3. Not for Kids only:

  • Talking Science at Palazzo Ferriera (Facebook event) features topics such as blockchain, biohacking, gender assignment and terrorism amongst others.
  • Honourable mention: Ro-Botanicals: mixing plant tech with delicious cocktails + talks about the future of food.

4. Theatrical and Musical spectacles:



Once again the full Question and Answer can be found by hitting this link

This blog post is in no way sponsored and has no affiliation with the Malta’s Science and Arts Festival organisers.

Featured Image: European Science Engagement Association

A Story of Loneliness, Depression, Assignments & Threats – My University of Malta story

I spent almost two and a half years at the University of Malta and as you can see from the title they weren’t the best years of my life.

I’m out of Junior College, hating school life and I’m already swept into a class full of blank faces. I started Uni, the so-called last stage before getting a certificate and working your arse off for the rest of your long life.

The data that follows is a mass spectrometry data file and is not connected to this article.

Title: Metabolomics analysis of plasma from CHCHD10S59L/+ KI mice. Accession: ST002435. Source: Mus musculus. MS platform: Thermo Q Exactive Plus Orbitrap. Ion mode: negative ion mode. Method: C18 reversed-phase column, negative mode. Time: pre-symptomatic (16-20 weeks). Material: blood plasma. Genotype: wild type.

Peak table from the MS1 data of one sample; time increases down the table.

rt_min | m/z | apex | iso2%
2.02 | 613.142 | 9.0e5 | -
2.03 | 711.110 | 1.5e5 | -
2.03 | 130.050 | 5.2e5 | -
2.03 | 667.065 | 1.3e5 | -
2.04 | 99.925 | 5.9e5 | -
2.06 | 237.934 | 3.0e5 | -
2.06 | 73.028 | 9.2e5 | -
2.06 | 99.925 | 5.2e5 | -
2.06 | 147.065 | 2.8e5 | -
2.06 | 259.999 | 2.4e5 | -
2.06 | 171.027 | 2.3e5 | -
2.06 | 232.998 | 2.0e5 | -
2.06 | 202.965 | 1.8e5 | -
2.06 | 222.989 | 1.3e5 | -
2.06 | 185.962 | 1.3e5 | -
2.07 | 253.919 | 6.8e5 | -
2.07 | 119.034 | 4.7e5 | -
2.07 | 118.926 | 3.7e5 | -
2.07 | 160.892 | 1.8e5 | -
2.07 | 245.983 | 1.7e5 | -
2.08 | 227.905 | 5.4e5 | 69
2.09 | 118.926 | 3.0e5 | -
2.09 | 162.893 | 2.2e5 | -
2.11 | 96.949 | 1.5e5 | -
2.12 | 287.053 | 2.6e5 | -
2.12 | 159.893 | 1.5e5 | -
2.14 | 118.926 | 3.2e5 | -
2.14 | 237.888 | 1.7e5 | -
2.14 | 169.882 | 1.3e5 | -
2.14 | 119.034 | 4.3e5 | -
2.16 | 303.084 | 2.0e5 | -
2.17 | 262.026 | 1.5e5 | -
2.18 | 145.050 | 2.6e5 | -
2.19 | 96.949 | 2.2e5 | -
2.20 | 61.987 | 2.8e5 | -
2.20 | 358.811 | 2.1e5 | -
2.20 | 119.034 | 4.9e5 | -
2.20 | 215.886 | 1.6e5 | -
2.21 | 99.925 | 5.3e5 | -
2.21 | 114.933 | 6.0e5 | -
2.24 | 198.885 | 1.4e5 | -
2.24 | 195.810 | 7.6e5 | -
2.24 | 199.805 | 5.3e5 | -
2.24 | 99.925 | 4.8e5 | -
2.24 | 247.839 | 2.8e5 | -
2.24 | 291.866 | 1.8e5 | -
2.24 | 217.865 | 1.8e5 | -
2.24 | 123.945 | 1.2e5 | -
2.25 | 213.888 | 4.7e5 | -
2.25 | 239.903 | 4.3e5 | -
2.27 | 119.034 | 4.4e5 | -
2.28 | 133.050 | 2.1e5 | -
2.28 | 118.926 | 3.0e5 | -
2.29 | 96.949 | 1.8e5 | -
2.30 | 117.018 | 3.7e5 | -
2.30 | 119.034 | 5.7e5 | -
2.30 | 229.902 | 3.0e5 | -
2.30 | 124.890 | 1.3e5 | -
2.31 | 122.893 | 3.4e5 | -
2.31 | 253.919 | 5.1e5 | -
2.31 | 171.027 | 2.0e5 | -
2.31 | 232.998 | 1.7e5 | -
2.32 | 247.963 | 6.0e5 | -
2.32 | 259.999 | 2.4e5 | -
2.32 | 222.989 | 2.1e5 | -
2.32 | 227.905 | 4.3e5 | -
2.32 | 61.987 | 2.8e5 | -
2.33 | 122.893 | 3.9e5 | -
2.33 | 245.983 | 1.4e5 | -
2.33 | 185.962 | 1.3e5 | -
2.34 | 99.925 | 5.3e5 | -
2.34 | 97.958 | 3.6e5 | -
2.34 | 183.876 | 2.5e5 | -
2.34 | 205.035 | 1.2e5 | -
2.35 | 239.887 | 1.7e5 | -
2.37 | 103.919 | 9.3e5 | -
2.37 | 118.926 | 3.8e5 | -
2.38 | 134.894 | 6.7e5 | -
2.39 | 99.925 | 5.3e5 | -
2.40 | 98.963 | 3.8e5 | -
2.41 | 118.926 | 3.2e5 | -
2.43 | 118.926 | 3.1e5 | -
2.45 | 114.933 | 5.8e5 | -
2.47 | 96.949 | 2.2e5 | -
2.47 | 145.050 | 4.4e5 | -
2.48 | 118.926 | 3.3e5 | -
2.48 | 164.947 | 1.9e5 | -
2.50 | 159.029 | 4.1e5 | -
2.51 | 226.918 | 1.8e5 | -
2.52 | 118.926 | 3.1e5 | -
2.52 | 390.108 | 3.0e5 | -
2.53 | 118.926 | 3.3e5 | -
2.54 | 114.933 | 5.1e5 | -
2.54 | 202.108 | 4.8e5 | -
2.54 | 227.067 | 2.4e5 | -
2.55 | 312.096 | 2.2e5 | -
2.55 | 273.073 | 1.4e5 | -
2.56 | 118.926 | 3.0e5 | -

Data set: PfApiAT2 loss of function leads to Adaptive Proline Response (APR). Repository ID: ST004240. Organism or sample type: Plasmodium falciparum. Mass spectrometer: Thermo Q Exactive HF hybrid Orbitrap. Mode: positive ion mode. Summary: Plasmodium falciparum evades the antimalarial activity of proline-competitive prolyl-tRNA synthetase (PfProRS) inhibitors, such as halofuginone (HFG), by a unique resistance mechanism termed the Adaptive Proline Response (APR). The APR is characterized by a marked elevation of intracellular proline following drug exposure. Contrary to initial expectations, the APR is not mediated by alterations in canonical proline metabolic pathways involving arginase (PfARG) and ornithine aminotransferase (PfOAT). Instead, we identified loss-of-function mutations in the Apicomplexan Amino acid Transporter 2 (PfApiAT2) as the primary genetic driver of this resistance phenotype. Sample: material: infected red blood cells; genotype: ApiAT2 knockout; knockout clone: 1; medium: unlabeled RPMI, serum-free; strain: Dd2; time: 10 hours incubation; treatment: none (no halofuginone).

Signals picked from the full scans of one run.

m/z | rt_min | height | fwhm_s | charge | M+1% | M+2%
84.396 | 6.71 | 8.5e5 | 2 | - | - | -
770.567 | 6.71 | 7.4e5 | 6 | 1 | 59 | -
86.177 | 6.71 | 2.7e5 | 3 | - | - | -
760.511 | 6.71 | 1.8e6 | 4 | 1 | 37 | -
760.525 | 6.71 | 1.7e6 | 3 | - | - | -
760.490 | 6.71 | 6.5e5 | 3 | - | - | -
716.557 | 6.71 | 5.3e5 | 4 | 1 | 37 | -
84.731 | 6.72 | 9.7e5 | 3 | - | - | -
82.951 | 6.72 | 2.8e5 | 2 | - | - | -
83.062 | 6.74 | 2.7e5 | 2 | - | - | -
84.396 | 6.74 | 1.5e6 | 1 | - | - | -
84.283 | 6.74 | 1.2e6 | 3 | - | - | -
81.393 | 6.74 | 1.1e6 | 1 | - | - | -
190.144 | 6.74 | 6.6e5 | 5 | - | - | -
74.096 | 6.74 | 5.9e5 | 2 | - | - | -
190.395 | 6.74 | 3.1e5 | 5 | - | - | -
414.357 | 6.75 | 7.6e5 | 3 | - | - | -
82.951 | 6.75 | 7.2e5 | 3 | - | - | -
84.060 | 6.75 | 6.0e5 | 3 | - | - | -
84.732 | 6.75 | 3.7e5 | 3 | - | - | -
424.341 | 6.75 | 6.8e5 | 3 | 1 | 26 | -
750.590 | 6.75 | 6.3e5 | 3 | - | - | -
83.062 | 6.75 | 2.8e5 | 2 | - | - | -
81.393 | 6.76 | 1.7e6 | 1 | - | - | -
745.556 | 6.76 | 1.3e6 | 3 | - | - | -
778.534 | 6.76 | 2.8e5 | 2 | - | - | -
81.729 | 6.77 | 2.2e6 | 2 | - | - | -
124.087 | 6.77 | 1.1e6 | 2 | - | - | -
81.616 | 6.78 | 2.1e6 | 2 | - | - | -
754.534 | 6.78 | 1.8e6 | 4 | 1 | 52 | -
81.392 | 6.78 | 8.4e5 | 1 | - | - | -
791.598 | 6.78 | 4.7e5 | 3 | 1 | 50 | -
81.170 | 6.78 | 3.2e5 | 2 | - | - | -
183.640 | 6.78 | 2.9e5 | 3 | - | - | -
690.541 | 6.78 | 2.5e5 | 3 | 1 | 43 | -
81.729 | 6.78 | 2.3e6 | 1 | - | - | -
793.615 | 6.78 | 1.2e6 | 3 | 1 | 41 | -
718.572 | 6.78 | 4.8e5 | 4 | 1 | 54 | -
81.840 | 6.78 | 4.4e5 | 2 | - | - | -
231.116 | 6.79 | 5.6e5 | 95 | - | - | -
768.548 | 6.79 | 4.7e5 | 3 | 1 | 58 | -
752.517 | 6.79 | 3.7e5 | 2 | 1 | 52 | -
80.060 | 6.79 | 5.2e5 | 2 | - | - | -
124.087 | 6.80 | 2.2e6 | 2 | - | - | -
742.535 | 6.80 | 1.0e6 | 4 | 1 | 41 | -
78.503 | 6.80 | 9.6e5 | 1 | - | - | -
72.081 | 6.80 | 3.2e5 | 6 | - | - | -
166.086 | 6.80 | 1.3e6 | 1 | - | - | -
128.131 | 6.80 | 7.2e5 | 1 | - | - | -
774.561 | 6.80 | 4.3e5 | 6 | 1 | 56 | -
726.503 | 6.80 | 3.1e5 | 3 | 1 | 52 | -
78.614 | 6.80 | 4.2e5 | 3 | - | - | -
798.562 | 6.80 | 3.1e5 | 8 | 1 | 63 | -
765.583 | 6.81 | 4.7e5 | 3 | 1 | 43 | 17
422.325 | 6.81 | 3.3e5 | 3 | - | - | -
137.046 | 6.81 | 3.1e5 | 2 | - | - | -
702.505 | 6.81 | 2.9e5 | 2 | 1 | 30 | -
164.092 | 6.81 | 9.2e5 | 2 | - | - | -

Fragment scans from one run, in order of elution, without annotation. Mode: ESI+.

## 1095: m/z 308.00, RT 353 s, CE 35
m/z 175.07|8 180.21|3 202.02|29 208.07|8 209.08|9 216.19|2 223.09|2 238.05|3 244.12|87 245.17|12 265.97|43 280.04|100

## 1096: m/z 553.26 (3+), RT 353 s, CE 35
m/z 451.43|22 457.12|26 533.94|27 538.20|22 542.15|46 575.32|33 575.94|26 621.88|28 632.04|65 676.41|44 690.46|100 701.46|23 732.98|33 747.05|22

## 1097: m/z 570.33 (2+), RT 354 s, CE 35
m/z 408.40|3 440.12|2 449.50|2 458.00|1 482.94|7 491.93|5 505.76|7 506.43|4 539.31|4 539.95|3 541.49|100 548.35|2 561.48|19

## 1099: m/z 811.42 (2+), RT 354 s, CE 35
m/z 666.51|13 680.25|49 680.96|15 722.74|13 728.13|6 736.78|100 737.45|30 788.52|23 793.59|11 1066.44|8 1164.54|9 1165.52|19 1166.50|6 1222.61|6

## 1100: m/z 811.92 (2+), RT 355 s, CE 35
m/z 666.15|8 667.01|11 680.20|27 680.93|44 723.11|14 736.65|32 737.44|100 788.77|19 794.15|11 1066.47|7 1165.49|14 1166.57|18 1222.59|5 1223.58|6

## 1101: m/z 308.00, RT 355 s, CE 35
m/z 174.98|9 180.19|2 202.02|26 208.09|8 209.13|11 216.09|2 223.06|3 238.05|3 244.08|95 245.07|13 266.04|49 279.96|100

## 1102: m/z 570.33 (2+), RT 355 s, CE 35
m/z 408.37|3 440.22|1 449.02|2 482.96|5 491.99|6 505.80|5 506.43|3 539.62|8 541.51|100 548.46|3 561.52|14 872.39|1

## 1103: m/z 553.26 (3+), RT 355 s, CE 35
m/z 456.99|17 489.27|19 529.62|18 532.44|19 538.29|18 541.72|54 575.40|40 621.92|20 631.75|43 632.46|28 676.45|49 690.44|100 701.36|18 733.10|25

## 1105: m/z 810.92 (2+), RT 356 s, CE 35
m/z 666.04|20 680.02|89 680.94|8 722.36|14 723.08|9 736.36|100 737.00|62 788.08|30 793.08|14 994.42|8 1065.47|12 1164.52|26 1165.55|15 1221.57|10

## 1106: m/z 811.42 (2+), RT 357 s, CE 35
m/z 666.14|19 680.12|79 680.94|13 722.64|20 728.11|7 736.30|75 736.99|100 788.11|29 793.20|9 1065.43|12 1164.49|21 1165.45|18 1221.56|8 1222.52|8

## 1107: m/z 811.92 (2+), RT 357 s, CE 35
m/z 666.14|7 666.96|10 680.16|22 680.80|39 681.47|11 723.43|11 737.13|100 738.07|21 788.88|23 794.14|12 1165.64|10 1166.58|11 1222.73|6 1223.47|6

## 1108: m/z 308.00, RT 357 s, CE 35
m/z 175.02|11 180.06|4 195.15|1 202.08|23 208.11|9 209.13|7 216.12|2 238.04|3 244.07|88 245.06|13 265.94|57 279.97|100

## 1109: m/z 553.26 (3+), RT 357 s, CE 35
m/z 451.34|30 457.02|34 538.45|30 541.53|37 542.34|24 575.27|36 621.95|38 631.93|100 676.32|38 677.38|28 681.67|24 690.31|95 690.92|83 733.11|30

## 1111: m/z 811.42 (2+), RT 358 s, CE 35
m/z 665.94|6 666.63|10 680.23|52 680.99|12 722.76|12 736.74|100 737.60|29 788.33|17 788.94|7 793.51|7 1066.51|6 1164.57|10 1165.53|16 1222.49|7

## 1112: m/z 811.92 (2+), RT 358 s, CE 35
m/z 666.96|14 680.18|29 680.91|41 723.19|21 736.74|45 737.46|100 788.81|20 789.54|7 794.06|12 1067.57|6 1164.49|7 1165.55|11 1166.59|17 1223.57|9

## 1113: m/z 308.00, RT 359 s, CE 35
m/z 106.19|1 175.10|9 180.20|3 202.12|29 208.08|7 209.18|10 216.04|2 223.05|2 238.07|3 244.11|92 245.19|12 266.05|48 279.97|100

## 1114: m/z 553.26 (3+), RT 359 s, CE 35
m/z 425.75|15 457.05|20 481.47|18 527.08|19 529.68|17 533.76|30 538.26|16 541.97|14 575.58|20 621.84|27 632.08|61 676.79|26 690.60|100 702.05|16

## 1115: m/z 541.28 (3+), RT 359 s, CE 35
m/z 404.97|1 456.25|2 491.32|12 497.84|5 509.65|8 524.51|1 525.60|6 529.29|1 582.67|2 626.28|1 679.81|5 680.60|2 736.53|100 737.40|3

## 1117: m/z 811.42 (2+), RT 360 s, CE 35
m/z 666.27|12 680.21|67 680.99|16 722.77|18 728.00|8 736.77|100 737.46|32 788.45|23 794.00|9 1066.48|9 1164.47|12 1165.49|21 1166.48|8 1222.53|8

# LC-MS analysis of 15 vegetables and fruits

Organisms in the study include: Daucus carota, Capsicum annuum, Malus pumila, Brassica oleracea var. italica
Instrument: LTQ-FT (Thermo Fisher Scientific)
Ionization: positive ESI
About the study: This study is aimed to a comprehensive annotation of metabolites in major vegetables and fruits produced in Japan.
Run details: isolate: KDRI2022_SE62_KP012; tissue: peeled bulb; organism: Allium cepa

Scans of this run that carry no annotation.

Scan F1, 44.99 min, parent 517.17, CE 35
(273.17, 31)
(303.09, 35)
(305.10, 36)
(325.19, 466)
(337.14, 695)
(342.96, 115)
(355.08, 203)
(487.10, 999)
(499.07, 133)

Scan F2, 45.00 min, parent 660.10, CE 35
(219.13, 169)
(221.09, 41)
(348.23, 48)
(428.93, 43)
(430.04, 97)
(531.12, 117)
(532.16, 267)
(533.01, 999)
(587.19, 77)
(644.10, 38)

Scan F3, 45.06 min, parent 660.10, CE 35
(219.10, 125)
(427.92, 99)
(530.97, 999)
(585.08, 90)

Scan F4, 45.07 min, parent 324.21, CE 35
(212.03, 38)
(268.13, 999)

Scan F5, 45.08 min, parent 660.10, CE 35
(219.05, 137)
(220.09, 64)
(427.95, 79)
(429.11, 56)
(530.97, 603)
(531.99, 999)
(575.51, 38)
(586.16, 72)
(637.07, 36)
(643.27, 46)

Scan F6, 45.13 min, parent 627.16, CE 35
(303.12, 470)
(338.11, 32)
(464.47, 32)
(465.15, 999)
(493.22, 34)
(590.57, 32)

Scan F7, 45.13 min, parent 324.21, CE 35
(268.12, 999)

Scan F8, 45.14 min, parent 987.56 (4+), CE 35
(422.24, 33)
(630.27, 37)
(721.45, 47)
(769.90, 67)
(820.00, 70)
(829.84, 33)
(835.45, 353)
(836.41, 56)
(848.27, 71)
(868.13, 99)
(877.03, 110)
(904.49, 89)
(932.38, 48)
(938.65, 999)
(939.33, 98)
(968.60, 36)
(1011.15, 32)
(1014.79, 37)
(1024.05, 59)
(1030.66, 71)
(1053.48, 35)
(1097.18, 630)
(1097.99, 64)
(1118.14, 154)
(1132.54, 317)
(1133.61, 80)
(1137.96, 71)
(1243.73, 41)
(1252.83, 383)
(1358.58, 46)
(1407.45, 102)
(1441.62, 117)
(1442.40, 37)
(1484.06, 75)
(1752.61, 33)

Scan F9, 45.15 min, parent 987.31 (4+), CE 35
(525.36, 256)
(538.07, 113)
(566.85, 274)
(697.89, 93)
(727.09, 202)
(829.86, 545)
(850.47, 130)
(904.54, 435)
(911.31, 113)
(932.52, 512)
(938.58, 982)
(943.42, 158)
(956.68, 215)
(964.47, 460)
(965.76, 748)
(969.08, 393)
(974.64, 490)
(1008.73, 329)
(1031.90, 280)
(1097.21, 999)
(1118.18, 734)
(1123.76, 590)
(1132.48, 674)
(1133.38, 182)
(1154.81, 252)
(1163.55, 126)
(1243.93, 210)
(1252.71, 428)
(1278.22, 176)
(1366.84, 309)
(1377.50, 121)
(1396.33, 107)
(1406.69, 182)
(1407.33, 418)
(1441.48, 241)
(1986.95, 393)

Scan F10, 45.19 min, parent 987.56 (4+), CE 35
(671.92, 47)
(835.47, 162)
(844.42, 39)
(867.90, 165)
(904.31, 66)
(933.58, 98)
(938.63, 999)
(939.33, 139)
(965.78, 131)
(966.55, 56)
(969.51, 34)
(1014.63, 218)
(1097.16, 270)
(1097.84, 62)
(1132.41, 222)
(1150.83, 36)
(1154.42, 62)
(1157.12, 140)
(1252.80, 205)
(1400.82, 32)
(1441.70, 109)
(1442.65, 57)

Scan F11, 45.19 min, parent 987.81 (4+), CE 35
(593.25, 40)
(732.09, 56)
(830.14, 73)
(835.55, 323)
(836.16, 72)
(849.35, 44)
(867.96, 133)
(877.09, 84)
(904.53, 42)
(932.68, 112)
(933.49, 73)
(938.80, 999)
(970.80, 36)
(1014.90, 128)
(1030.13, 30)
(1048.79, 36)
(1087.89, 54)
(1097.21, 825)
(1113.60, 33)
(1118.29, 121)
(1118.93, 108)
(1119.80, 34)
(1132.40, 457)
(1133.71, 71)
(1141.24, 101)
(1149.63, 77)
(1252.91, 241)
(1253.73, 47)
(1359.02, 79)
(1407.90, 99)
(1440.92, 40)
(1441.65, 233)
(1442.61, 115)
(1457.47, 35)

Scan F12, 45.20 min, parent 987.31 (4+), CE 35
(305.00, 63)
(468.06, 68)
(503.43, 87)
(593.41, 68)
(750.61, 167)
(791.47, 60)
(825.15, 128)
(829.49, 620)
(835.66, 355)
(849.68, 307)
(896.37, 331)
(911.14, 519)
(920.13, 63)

I was probably in the worst mental state of my life, I couldn’t get myself to do any extra work, and waking up in the morning was a chore in itself. I used to run from the bus stage at times just to make it a minute or two shy of being on time. I was in such a slumber that even my socialising skills were burnt to the ground.

Anyway, no real friends around even though there were some good people who gave me rides home and tried to help. The rest were strangers. Students who would copy off assignments from previous year students or one another. Some even signed off attendance sheets for friends who didn’t attend class.